1999, Disney started pin trading. The phenomenon has really caught on among guests, and we ourselves have spent many of our dollars in personal pin trading, as adults and with our children.. You may ask yourself “what is pin trading?” Pin trading is where guests can trade official Disney pins with the cast members (or other guests). Disney has pin stalls located all over the parks, where you can find dozens of pins featuring characters, rides, events, or just about anything associated with Disney.
There are guidelines on pin trading etiquette that can be found on the official Disney Pin Trading website (http://eventservices.disney.go.com/pintrading/index), and they include the following rules and guidelines to be followed:
- A ping must be a metal pin with a “©Disney” mark on the back in order to be considered “tradeable”.
- Guests may trade a maximum of two pins per cast member per day.
- Guests may not touch a cast member’s pin lanyard. If you need a better view ask the cast member to show you the pins or change angles.
There are many more guidelines that can be found on the following website: http://eventservices.disney.go.com/files/DisneyPinTrading_PinFormationGuidelines_April2009.pdf
My family and I tend to focus more on pin purchasing than pin trading. We usually select a couple pins each trip to help us remember the resort we stayed or, or rides we really enjoyed. We start with buying a few – but sometimes we purchase way more than planned! We try to do the buying at the end so it does not get too expensive as the trip goes along. Those are the pins that we do not trade, but keep them in a binder to look at and for the kids to enjoy. It’s a great way to remember the fun times we have on our Disney vacations.
However, we do encourage our young kids to trade with the cast members. Pin trading helps our kids in several ways. For our son who has autism, it gives him a chance to interact with cast members. It encourages him in a low stress atmosphere to communicate with other people, even if he uses very little words with prompting and he just points to the pin that he wants. The same holds true for our young daughter who benefits from the social interaction with cast members. They learn about the decision-making process. They have to decide if they see something they want and what they are willing to trade for in return. It may not seem like a big deal, but for those with special needs and young children it really helps them build and develop their social skills.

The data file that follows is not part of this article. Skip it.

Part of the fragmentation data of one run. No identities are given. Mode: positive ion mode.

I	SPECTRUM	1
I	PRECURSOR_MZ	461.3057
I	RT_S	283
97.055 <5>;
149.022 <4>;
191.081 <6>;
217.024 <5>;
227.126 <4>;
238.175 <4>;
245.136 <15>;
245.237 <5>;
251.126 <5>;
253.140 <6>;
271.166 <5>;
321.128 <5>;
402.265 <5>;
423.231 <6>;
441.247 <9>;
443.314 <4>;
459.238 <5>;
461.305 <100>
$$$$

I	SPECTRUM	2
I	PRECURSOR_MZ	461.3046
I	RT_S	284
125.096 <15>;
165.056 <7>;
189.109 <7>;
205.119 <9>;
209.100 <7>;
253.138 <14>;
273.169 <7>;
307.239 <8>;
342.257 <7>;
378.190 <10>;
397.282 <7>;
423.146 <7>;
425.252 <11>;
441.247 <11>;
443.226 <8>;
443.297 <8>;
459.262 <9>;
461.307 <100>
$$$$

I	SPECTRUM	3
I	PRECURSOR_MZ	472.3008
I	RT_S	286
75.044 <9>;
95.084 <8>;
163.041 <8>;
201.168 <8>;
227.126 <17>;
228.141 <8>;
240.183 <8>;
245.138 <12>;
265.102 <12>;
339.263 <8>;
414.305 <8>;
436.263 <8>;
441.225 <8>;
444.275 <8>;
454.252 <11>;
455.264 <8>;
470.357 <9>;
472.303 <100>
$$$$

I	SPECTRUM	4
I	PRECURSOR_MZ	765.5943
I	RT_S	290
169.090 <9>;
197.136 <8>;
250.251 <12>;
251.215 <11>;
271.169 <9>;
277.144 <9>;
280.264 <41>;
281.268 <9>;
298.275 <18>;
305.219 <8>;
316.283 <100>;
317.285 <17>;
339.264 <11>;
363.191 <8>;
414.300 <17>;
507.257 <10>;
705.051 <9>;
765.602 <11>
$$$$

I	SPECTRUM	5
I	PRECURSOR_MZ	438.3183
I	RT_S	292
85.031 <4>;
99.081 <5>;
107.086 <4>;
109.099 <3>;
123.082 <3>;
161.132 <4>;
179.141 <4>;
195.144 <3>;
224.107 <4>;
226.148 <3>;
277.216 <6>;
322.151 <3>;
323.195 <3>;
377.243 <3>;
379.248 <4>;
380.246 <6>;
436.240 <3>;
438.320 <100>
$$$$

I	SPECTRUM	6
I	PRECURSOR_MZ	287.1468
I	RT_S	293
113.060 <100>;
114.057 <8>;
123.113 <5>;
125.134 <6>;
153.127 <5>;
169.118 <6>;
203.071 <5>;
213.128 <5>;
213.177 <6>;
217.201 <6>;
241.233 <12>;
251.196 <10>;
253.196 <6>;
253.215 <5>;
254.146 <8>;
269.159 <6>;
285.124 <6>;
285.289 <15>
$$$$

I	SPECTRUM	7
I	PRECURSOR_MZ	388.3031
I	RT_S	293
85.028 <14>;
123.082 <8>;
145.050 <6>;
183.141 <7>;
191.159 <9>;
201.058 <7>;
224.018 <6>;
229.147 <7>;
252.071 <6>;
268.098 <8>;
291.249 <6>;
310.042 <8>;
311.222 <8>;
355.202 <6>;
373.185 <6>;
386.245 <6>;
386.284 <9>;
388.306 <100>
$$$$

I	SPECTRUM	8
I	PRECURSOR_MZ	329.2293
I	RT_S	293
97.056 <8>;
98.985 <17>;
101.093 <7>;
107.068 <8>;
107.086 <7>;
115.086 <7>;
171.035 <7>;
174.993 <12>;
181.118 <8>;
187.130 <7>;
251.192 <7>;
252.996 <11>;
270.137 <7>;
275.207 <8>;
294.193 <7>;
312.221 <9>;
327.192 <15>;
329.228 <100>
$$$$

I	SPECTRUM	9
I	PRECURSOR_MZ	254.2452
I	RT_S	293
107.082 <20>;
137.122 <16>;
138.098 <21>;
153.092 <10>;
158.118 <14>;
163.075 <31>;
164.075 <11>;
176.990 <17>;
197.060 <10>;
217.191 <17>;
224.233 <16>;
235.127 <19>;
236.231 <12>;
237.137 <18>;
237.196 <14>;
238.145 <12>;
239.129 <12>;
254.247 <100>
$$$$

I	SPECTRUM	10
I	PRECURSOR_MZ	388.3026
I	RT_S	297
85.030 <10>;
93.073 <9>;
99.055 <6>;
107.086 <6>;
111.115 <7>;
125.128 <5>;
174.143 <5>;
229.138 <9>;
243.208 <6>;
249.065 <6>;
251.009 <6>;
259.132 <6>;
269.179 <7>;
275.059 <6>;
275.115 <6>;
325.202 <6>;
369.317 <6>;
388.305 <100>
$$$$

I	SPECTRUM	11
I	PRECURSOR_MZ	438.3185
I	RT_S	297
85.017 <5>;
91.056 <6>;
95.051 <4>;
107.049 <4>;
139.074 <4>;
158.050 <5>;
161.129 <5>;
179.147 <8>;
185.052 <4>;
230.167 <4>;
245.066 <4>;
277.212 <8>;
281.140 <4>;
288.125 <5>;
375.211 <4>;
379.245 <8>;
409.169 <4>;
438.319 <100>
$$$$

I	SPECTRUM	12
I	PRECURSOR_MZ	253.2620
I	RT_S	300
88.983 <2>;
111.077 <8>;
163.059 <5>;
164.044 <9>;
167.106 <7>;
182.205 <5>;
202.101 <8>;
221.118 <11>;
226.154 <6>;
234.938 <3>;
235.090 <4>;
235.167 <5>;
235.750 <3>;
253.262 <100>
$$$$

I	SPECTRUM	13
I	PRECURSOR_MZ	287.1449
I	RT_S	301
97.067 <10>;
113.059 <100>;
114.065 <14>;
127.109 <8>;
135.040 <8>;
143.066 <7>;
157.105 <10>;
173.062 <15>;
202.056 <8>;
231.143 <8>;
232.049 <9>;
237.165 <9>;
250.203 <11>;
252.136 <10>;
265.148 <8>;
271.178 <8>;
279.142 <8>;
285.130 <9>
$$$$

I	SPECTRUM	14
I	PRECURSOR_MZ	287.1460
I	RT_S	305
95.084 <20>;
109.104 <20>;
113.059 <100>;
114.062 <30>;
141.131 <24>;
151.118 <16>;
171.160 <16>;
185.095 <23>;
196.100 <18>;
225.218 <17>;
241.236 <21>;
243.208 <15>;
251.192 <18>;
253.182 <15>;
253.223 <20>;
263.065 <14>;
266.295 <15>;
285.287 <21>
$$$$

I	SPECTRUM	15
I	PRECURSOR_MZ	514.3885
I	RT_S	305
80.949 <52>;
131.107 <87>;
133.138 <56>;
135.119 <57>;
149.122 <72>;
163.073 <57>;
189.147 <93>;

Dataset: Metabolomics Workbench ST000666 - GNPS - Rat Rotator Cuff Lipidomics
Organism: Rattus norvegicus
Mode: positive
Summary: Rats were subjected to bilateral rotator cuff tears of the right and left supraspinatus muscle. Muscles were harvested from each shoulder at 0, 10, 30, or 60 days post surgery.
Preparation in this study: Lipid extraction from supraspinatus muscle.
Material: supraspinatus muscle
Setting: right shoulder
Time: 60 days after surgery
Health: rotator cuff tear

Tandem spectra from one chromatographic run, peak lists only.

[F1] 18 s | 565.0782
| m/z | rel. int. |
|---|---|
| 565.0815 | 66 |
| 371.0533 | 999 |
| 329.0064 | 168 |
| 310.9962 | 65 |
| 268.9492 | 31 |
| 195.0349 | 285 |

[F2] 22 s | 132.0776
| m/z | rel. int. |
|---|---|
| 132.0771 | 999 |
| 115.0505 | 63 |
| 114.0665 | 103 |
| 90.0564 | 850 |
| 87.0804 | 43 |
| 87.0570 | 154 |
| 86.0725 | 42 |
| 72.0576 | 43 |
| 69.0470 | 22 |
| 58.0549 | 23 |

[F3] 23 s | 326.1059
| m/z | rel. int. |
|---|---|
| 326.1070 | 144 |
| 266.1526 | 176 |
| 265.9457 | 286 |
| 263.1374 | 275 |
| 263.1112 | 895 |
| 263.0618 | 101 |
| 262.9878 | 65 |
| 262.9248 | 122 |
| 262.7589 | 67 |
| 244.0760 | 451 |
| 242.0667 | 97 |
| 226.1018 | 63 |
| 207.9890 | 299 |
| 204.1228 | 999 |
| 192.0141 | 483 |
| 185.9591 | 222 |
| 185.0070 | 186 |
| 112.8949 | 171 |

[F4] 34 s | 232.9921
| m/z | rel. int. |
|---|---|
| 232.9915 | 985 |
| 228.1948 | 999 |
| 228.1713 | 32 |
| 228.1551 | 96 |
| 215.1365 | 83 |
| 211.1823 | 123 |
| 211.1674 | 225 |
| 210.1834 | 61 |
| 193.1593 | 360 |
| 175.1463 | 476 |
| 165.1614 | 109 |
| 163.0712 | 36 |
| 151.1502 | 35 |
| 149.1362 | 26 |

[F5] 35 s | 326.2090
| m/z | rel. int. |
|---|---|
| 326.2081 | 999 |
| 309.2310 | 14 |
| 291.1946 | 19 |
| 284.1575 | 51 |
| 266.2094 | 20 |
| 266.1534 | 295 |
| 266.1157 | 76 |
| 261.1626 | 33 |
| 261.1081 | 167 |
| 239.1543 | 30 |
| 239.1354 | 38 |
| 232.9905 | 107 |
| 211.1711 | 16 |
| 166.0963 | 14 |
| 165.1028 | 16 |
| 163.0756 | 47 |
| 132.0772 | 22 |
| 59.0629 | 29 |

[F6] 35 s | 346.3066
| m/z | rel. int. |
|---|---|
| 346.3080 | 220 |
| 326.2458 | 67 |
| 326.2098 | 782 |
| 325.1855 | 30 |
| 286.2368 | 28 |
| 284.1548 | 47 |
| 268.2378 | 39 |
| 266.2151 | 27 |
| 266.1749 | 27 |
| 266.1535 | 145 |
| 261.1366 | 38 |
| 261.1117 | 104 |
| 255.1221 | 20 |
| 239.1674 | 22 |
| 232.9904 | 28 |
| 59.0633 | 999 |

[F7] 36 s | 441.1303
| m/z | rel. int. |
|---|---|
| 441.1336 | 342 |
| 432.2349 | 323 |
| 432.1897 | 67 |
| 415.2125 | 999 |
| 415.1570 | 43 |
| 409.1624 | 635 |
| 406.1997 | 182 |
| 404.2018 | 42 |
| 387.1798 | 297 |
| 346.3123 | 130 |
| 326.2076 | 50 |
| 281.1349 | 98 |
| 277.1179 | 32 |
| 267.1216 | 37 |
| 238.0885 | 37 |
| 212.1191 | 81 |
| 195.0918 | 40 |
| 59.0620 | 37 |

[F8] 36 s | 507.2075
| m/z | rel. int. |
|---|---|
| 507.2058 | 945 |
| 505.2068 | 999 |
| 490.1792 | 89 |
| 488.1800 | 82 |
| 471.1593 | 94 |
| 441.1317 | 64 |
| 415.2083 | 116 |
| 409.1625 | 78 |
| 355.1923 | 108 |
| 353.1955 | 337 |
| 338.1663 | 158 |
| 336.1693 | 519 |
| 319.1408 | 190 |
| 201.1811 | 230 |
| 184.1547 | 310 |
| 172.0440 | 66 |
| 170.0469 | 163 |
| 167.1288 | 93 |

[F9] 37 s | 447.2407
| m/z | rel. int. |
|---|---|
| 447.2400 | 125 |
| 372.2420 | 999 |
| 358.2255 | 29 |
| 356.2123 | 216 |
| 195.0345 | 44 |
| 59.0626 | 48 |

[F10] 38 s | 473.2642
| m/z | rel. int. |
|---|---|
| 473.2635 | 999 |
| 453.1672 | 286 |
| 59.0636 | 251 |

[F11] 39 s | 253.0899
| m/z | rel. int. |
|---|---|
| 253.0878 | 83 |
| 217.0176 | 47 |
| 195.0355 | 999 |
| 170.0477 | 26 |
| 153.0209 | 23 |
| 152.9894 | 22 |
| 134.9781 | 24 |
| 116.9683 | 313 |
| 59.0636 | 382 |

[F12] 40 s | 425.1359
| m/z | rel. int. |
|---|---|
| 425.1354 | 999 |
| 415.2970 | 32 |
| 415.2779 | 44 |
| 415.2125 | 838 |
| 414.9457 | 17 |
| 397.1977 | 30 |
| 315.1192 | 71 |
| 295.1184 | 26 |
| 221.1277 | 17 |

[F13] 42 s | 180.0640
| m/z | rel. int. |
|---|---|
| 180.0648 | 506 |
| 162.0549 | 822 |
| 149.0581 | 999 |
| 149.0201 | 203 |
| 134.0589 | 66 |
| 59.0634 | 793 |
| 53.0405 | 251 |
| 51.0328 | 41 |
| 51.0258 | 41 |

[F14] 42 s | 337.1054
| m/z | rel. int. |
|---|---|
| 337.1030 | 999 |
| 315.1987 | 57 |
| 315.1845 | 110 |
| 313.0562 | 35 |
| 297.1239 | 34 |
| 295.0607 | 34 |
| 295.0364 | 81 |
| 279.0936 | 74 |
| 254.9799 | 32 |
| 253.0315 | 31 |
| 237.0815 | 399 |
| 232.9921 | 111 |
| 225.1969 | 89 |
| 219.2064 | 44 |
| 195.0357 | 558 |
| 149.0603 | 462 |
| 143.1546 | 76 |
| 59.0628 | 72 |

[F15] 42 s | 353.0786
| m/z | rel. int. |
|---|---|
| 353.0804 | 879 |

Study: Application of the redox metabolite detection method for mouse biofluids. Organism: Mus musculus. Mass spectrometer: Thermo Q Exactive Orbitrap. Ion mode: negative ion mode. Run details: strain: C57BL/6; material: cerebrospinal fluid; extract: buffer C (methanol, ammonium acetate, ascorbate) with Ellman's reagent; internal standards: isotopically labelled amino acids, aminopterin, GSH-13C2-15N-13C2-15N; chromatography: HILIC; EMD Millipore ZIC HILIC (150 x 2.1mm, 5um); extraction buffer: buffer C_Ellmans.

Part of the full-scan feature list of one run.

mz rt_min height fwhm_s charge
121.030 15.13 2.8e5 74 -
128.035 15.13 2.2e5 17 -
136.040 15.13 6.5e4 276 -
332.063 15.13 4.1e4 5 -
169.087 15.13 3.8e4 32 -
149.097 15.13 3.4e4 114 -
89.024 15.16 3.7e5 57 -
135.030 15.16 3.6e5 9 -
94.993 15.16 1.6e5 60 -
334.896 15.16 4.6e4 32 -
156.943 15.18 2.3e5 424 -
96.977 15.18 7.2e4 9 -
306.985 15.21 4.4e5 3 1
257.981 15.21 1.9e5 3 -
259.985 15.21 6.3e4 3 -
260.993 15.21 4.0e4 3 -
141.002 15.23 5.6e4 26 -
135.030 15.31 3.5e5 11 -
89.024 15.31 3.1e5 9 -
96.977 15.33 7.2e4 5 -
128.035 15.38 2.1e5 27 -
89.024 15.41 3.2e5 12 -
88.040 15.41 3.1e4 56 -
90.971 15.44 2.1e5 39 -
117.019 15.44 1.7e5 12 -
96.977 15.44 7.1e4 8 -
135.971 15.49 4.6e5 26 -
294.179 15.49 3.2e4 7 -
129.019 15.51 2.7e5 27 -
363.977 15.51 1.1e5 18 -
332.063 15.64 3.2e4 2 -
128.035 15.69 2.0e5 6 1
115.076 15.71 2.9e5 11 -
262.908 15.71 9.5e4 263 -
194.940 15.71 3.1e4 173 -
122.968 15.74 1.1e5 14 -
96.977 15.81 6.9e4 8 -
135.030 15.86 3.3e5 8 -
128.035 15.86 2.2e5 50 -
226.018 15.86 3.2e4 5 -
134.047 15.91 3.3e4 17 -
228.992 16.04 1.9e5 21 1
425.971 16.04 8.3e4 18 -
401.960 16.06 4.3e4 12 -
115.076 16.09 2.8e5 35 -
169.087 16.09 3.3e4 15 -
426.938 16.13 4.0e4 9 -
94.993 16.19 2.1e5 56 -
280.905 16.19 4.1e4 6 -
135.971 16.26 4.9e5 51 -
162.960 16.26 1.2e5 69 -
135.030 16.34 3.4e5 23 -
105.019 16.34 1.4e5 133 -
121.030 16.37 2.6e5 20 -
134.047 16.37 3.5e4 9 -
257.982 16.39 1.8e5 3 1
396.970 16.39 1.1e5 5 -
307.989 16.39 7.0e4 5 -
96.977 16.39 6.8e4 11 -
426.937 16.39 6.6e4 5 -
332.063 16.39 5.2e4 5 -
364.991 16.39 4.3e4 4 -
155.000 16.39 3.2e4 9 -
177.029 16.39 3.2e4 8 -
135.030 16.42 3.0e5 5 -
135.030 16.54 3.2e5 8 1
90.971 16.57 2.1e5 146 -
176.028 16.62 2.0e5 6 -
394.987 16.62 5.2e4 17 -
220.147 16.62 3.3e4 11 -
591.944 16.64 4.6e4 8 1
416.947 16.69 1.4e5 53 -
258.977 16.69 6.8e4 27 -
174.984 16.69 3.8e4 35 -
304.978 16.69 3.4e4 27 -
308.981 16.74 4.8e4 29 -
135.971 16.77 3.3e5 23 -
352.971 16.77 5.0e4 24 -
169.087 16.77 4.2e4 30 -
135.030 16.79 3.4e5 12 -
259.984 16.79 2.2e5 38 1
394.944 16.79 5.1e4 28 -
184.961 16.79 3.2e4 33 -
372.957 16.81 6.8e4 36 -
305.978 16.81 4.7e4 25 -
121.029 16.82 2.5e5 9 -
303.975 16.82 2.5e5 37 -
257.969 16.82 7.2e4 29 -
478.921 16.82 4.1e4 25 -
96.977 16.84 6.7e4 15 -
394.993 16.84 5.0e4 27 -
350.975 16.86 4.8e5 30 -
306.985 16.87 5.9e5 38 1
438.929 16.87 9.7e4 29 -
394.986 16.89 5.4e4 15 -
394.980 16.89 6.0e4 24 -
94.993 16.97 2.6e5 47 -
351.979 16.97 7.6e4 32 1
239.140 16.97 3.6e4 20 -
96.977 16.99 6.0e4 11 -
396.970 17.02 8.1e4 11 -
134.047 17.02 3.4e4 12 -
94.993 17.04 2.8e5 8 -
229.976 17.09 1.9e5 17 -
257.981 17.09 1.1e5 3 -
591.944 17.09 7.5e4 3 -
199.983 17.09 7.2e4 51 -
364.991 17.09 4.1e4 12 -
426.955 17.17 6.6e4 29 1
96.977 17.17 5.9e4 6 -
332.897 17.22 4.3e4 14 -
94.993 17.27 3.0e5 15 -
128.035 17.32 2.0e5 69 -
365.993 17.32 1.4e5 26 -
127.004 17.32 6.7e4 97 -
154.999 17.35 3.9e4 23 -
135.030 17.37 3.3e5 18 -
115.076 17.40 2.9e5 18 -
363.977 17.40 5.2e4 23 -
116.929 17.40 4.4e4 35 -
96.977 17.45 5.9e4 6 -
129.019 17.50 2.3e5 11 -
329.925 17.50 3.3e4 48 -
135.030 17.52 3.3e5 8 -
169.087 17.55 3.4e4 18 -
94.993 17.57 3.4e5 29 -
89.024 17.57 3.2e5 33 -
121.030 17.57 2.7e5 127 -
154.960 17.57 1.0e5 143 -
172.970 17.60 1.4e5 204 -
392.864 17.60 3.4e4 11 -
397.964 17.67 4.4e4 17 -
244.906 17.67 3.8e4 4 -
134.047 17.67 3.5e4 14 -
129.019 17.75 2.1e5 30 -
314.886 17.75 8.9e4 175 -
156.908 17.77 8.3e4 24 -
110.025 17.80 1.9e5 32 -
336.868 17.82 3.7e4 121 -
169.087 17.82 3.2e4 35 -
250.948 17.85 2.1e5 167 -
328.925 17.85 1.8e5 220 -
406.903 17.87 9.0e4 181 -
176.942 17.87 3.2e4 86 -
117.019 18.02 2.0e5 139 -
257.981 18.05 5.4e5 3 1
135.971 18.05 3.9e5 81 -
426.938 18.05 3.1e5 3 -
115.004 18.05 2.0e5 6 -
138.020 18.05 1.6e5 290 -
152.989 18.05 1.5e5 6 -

There are several ways to get your children started in pin trading. You can purchase a pin-trading starter kit at Disney Parks, complete with lanyard and a set of pins to trade. However, this can be expensive. Another way to get started is to purchase pins on sites like eBay. This is our preferred method and can be a very inexpensive way to buy pins to trade. You can usually buy them at one-fifth the price. Just make sure that they are official pins that can be traded. Selection can be limited, or may be offered in a “grab bag” format, but we usually don’t care what the pins are since we are going to be trading them any way. Finally, we can often find Disney pins at the Disney Outlet store – online or in our local mall. This gives us several pins to bring with us for our children to trade with cast members.
To help our children remember the rules of pin trading, we created a “social story”. Social stories walk children through different social situations, and give them positive reminders of how to behave. You can find our pin trading social stories on the Disney for Families with Autism Spectrum Disorder website (http://www.wdwautism.com/node/364). We have a free, downloadable social story that shows children how to trade with cast members. We even have a “power card” which is just a card with the key phrases that they can use to help them remember what should be said. We have printed and laminated the “power card” for our children, and hang it on their lanyards (we also include their name on the other side as a reference for cast members).
Pin trading can be fun for the children and you don’t have to break the bank doing it as for them half the fun is process of trading the pins. They treasure the ones they find. When we get home we put them where we can look at them and remember the magical trip we had.
Contributed by: Ray (NDD #102). Ray is the DDL’s expert on Autism and Walt Disney World vacations